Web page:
Society for Latin American and Caribbean Anthropology
Volunteered - Oral Presentation Session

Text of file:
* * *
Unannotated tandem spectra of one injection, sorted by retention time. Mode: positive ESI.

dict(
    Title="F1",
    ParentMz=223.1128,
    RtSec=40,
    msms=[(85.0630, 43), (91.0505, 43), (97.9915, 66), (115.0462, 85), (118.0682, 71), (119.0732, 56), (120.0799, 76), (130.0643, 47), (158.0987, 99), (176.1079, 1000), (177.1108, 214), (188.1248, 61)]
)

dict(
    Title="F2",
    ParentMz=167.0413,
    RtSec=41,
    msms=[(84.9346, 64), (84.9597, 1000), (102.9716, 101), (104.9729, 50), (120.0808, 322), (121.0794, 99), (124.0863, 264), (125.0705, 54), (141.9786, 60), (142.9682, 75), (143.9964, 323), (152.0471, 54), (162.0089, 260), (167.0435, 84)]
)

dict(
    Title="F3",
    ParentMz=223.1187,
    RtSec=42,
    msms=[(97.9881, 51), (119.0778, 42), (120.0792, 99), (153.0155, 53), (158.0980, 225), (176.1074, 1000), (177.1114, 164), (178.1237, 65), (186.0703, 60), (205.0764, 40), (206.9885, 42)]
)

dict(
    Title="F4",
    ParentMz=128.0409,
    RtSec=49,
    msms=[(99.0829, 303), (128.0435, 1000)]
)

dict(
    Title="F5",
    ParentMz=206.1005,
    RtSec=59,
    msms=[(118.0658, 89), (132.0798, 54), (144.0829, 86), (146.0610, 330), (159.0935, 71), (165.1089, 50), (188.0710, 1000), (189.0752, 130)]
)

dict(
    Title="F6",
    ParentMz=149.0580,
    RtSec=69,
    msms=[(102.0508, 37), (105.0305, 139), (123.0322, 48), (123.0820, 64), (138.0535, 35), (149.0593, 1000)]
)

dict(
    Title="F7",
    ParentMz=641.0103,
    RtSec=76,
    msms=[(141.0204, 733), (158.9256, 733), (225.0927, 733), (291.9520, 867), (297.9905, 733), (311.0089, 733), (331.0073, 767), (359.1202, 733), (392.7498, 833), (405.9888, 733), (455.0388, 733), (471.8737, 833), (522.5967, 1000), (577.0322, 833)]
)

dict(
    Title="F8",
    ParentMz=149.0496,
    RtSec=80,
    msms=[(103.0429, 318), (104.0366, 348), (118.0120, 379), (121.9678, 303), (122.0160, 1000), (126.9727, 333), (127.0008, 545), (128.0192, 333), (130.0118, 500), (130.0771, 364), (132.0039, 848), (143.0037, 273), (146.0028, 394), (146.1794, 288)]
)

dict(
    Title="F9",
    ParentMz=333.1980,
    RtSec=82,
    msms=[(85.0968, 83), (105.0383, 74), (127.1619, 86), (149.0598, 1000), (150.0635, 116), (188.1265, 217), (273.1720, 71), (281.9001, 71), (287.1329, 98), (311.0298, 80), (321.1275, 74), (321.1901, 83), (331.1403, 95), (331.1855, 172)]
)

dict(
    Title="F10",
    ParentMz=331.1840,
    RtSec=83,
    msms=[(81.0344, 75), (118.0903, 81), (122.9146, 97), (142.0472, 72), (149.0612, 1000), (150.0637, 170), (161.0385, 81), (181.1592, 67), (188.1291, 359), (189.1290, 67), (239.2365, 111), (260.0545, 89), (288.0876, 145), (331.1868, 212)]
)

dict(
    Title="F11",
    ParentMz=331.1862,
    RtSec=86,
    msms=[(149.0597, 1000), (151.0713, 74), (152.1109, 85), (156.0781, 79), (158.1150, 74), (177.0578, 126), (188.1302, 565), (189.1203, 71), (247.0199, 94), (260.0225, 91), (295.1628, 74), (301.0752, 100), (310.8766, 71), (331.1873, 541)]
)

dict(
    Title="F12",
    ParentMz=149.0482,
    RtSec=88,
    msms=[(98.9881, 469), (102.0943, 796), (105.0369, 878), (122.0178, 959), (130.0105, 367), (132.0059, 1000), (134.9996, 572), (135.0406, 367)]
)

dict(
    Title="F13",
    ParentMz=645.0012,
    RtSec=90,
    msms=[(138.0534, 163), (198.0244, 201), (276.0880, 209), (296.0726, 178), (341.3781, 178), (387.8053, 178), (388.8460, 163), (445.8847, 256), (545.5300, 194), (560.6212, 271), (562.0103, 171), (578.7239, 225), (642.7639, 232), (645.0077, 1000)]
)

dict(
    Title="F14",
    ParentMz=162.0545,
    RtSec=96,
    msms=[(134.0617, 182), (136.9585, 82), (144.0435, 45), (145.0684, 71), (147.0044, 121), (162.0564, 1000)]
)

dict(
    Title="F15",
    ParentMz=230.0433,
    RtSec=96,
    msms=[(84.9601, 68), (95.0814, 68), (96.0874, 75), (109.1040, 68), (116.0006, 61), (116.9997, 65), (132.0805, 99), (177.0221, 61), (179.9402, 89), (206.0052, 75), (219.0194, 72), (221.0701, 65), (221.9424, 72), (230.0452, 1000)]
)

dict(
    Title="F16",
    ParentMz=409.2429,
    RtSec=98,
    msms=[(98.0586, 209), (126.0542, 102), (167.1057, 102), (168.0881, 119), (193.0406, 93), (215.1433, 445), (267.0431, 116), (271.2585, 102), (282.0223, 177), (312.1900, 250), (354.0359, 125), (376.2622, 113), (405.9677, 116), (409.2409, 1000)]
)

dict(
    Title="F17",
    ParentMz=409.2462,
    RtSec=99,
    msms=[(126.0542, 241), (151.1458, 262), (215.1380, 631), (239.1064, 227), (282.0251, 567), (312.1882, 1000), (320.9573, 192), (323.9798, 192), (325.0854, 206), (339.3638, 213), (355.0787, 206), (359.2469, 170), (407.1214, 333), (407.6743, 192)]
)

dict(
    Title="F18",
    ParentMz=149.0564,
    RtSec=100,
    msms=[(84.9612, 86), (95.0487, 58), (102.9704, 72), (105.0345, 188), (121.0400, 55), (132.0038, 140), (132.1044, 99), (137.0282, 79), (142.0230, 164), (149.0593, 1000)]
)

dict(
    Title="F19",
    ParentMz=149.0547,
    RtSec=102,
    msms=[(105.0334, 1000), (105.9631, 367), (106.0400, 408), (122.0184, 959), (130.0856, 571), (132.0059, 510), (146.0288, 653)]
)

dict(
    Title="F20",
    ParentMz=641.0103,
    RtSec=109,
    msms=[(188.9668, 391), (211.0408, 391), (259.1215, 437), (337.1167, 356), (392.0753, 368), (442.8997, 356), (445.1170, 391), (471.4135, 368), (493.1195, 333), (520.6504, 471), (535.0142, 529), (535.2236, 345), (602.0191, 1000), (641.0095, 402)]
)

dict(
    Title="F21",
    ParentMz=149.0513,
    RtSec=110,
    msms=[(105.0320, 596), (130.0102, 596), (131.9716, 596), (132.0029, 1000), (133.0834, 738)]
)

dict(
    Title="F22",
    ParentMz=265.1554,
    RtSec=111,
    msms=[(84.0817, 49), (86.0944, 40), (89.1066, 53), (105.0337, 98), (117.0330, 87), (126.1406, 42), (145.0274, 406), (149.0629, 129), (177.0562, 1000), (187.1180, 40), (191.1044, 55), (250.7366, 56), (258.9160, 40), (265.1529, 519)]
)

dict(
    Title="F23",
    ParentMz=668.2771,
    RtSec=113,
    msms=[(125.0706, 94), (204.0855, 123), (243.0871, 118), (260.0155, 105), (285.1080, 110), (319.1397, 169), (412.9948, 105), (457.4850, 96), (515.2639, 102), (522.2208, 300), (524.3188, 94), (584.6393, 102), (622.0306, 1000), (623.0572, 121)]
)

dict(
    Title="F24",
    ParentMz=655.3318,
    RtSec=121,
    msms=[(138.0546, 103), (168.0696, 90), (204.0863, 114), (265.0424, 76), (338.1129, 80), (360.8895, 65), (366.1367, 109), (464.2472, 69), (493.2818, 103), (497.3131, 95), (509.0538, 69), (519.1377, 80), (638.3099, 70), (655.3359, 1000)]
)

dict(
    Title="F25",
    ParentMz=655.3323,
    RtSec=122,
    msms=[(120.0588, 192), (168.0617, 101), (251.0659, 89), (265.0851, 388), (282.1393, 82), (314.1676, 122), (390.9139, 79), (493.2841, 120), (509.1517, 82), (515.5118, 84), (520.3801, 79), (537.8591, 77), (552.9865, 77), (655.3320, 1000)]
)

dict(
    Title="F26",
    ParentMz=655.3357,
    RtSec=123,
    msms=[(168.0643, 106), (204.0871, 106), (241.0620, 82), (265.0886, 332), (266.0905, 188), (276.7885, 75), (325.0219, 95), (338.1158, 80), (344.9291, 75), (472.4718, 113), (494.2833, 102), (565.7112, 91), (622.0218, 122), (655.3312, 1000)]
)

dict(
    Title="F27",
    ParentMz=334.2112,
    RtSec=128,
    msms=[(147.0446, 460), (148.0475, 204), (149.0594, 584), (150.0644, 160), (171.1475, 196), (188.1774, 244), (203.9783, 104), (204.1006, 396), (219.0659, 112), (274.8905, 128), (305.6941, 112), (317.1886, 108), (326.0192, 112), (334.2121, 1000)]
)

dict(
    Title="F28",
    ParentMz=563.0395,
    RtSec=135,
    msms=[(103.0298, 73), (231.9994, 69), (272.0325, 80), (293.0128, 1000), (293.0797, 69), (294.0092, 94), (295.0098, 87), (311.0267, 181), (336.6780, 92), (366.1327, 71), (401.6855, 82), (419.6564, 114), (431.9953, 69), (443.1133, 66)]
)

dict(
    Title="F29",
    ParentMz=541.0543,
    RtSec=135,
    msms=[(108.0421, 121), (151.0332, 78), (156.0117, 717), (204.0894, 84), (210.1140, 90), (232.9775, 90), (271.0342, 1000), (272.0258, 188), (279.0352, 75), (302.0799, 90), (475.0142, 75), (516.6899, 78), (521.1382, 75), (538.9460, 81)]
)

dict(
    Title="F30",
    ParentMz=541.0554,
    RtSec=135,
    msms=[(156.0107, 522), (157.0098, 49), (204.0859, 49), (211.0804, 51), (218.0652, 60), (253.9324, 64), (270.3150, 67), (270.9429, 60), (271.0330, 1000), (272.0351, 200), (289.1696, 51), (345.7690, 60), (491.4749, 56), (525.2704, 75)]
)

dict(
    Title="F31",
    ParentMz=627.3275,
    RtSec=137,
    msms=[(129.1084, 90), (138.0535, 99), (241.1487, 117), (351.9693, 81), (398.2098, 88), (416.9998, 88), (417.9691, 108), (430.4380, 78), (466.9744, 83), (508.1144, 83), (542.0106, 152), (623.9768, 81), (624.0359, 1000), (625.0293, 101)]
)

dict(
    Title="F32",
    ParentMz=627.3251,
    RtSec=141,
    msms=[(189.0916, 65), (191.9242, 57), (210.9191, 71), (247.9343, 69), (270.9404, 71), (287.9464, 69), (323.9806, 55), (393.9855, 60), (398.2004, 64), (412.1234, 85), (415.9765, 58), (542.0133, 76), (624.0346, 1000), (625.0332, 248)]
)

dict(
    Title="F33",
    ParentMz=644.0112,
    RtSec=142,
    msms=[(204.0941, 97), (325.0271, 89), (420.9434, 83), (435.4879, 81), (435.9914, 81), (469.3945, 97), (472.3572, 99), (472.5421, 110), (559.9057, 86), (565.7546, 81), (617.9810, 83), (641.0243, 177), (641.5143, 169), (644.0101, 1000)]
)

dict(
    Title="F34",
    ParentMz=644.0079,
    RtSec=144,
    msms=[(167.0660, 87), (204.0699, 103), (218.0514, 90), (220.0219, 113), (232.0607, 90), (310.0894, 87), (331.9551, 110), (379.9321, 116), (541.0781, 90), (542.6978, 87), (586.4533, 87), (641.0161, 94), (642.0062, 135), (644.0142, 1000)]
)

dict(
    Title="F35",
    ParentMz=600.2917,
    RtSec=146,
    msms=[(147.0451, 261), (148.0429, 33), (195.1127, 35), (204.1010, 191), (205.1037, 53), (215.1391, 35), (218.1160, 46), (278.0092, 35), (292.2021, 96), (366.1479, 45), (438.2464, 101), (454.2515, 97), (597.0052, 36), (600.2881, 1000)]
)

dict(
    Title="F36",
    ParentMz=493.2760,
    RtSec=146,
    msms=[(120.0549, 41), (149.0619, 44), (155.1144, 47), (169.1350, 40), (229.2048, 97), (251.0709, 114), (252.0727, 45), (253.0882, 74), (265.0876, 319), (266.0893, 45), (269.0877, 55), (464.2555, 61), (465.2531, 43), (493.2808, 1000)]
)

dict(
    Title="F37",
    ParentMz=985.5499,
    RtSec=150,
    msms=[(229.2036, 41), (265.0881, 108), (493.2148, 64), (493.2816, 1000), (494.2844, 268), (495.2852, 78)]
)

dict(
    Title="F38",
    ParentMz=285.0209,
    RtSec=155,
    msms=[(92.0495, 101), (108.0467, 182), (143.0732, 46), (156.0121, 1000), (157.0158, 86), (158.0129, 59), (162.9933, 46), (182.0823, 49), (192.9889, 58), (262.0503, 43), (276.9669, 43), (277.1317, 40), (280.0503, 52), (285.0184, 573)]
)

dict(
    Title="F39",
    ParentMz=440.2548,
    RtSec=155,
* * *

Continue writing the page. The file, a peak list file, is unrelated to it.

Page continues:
As border crossings become more difficult and more expensive, Kaqchikel Maya families are becoming transnational. Men’s extended absences are reshaping the roles of wives and (grand)mothers. Drawing from ethnographic fieldwork carried out in the Tecpán area, this paper explores the shifts in family dynamics and gendered expectations of women. For women who remain in Guatemala, being a “good” wife and mother now involves the affective work of both mothers and fathers. Women describe being ill-prepared to carry out this emotional labor, feelings that are often compounded by local perceptions of indigenous women as “vessels of culture,” responsible for socializing children in Kaqchikel-ness. As such, “proper” mothering in transnational contexts serves as an additional source of stress and offers community members the opportunity to critique mothers. While wives of transnational migrants navigate new expectations for mothers, they simultaneous must navigate shifting ways of demonstrating they are “good” wives. Increasingly, performance of Kaqchikel femininity in transnational spaces involves the use of social media platforms like Facebook. However, it is not only wives and mothers that find their roles redefined. Grandmothers now find themselves mothering grandchildren and their daughters-in-law in the extended absence of their migrant sons. Grandmothers’ increasing power, vis-à-vis remittances, may be mobilized to protect their daughters-in-law and grandchildren. Conversely, migrants’ wives also report how jealous mothers-in-law demean and subjugate them. This paper demonstrates how the work of (grand)mothering can simultaneously be a source of care and control in transnational families.